If we define faith as “confidence” or “conviction” based on the evidence presented, and once we recognize that there is no such thing as “degrees of faith,” then this leads to the truth that faith is not a work.
Faith is not a Work
If we do not choose to believe something, then it cannot be said in that faith is meritorious. That is, faith does not contribute in any way to our goodness before God.
Calvinists often argue that if man “contributes” faith to the process of salvation, then man has done a good work to earn that salvation, which therefore makes salvation not a gracious gift of God but a transaction between God and man.
But if faith is not something we choose, but is rather something that happens to us when we are persuaded or convinced that something is true, then we cannot say in any way that faith is a work. Besides, Paul pretty clearly contrasts faith and works in Romans 4:5.
Faith is Not a Gift
Yet despite the fact that faith is not something we choose but is that which happens to us based on the evidence presented, we must not go to the other extreme and say that faith is a gift.
Faith is not a gift. Though there is a spiritual gift of faith (1 Cor 12:9), this is not to be confused with the faith that leads to eternal life (John 3:16; 5:24; 6:47, etc.).
And though some claim that the “gift” which Paul refers to in Ephesians 2:8-9 is faith, the Greek word “that” (“that not of yourselves, it is the gift of God) is neuter and the Greek word for “faith” is feminine, which means the gift of God is not faith, but rather the entire “salvation package” which originated with God (i.e, “by grace you have been saved”). See the excellent article by Rene Lopez on whether or not faith is a gift.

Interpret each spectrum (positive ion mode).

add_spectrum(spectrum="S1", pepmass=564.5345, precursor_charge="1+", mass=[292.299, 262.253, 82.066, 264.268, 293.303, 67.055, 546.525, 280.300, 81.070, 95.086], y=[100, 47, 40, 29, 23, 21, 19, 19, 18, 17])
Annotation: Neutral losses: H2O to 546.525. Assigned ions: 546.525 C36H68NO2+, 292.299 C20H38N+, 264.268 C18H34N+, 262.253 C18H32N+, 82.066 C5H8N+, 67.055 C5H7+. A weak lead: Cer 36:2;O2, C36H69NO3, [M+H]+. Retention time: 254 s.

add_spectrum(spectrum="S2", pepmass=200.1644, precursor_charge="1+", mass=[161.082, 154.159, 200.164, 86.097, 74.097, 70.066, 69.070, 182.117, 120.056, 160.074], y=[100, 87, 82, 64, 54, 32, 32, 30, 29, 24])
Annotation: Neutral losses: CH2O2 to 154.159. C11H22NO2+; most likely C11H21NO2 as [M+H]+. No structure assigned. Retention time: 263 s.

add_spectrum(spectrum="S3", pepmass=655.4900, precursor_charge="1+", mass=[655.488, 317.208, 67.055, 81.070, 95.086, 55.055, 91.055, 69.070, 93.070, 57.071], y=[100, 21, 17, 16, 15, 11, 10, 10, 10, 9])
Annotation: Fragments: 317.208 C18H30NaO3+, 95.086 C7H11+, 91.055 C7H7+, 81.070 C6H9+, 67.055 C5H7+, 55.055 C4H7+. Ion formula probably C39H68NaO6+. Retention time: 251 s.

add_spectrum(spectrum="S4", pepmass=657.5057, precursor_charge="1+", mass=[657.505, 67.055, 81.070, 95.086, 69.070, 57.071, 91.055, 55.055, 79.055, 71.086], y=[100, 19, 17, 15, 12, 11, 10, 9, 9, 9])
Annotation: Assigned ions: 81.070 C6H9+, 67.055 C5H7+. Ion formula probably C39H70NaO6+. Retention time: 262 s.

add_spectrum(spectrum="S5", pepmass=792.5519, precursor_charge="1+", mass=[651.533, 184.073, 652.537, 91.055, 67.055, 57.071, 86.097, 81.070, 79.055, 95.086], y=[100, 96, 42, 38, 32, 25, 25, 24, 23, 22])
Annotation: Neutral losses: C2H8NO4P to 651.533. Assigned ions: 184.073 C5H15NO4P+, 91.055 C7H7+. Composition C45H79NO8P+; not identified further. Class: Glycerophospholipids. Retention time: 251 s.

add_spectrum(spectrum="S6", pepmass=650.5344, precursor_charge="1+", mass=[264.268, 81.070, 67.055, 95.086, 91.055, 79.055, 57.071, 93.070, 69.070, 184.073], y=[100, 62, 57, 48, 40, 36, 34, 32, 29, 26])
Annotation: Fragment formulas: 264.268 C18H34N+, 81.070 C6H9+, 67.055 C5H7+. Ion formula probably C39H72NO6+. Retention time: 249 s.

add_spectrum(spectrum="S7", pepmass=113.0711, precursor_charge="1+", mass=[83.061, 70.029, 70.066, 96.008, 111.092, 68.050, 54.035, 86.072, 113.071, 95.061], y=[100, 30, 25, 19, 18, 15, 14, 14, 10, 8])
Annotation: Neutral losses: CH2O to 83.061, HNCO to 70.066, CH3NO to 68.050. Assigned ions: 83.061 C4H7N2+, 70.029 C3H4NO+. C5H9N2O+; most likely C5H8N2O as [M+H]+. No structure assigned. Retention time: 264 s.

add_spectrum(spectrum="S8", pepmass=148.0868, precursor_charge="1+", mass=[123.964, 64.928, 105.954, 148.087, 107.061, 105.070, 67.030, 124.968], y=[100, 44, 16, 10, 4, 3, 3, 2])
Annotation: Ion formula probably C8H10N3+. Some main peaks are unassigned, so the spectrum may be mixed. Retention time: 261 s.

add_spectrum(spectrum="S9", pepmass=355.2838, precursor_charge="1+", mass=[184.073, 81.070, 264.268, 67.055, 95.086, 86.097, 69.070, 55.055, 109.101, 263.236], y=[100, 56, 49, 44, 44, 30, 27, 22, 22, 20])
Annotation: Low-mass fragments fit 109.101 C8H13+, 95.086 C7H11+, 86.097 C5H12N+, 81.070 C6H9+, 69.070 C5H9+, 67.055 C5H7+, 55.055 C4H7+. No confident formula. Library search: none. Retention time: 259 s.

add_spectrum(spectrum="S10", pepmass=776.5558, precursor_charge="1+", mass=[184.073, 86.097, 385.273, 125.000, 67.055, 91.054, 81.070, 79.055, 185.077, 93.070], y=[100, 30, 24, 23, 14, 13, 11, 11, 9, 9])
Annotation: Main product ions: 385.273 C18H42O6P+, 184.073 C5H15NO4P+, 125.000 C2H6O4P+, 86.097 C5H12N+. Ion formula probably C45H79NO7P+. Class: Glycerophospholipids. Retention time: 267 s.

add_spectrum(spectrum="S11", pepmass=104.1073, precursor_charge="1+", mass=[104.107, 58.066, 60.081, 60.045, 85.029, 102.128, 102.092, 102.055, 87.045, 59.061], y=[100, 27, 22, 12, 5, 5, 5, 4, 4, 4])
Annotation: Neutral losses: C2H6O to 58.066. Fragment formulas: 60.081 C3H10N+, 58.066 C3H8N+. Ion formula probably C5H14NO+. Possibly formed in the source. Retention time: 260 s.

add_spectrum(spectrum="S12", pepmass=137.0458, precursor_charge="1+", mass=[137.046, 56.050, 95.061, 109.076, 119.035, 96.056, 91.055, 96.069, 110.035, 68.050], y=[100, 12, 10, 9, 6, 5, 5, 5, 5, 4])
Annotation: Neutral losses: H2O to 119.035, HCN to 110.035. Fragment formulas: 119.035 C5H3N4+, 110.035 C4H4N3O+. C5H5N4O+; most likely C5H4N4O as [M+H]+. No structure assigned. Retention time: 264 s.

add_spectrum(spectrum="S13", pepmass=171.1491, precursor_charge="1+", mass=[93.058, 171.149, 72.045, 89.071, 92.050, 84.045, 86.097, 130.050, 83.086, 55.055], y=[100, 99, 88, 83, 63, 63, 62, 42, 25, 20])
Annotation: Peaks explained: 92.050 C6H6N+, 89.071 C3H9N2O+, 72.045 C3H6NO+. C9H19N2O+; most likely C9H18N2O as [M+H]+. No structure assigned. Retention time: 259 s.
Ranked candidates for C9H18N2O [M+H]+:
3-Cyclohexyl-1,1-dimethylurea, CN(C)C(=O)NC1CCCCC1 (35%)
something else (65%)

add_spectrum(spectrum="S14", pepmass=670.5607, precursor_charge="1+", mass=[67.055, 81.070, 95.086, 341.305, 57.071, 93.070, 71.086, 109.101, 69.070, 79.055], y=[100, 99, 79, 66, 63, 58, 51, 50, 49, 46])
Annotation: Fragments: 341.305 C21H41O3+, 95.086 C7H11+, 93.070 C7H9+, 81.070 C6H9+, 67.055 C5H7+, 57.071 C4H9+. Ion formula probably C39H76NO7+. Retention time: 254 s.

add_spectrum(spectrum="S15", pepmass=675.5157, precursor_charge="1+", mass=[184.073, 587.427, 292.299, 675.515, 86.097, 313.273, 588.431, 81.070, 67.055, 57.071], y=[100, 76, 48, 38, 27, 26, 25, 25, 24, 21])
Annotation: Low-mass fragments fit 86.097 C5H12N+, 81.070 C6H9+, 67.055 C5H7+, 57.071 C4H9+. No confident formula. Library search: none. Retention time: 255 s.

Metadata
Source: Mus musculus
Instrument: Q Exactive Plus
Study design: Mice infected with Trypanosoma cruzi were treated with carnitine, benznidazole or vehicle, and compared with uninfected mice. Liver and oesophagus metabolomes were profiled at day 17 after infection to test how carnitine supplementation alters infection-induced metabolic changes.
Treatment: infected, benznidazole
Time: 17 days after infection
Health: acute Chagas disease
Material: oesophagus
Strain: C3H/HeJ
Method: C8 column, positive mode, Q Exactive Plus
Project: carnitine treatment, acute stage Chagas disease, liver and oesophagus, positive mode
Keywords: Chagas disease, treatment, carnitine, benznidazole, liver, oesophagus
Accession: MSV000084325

What is Faith?
What then is biblical faith (or belief)? In the end, we can do no better at defining faith than does the author of Hebrews. He writes: “Faith is the substance of things hoped for, the evidence of things not seen” (Heb 11:1).
To expand on this a bit, we could say that faith substantiates, or sees as reality, that which we previously only hoped to be true; it is the evidence, conviction, or confidence in things we cannot see. Certainly, some things we believe in can be seen, but the great faith described in the rest of Hebrews 11 is the faith that is confident in God’s promises based on what is known about God’s character and God’s Word.
Faith is the confidence or conviction that something is true based on the evidence presented.
Faith is seeing what is true based on what we know to be true.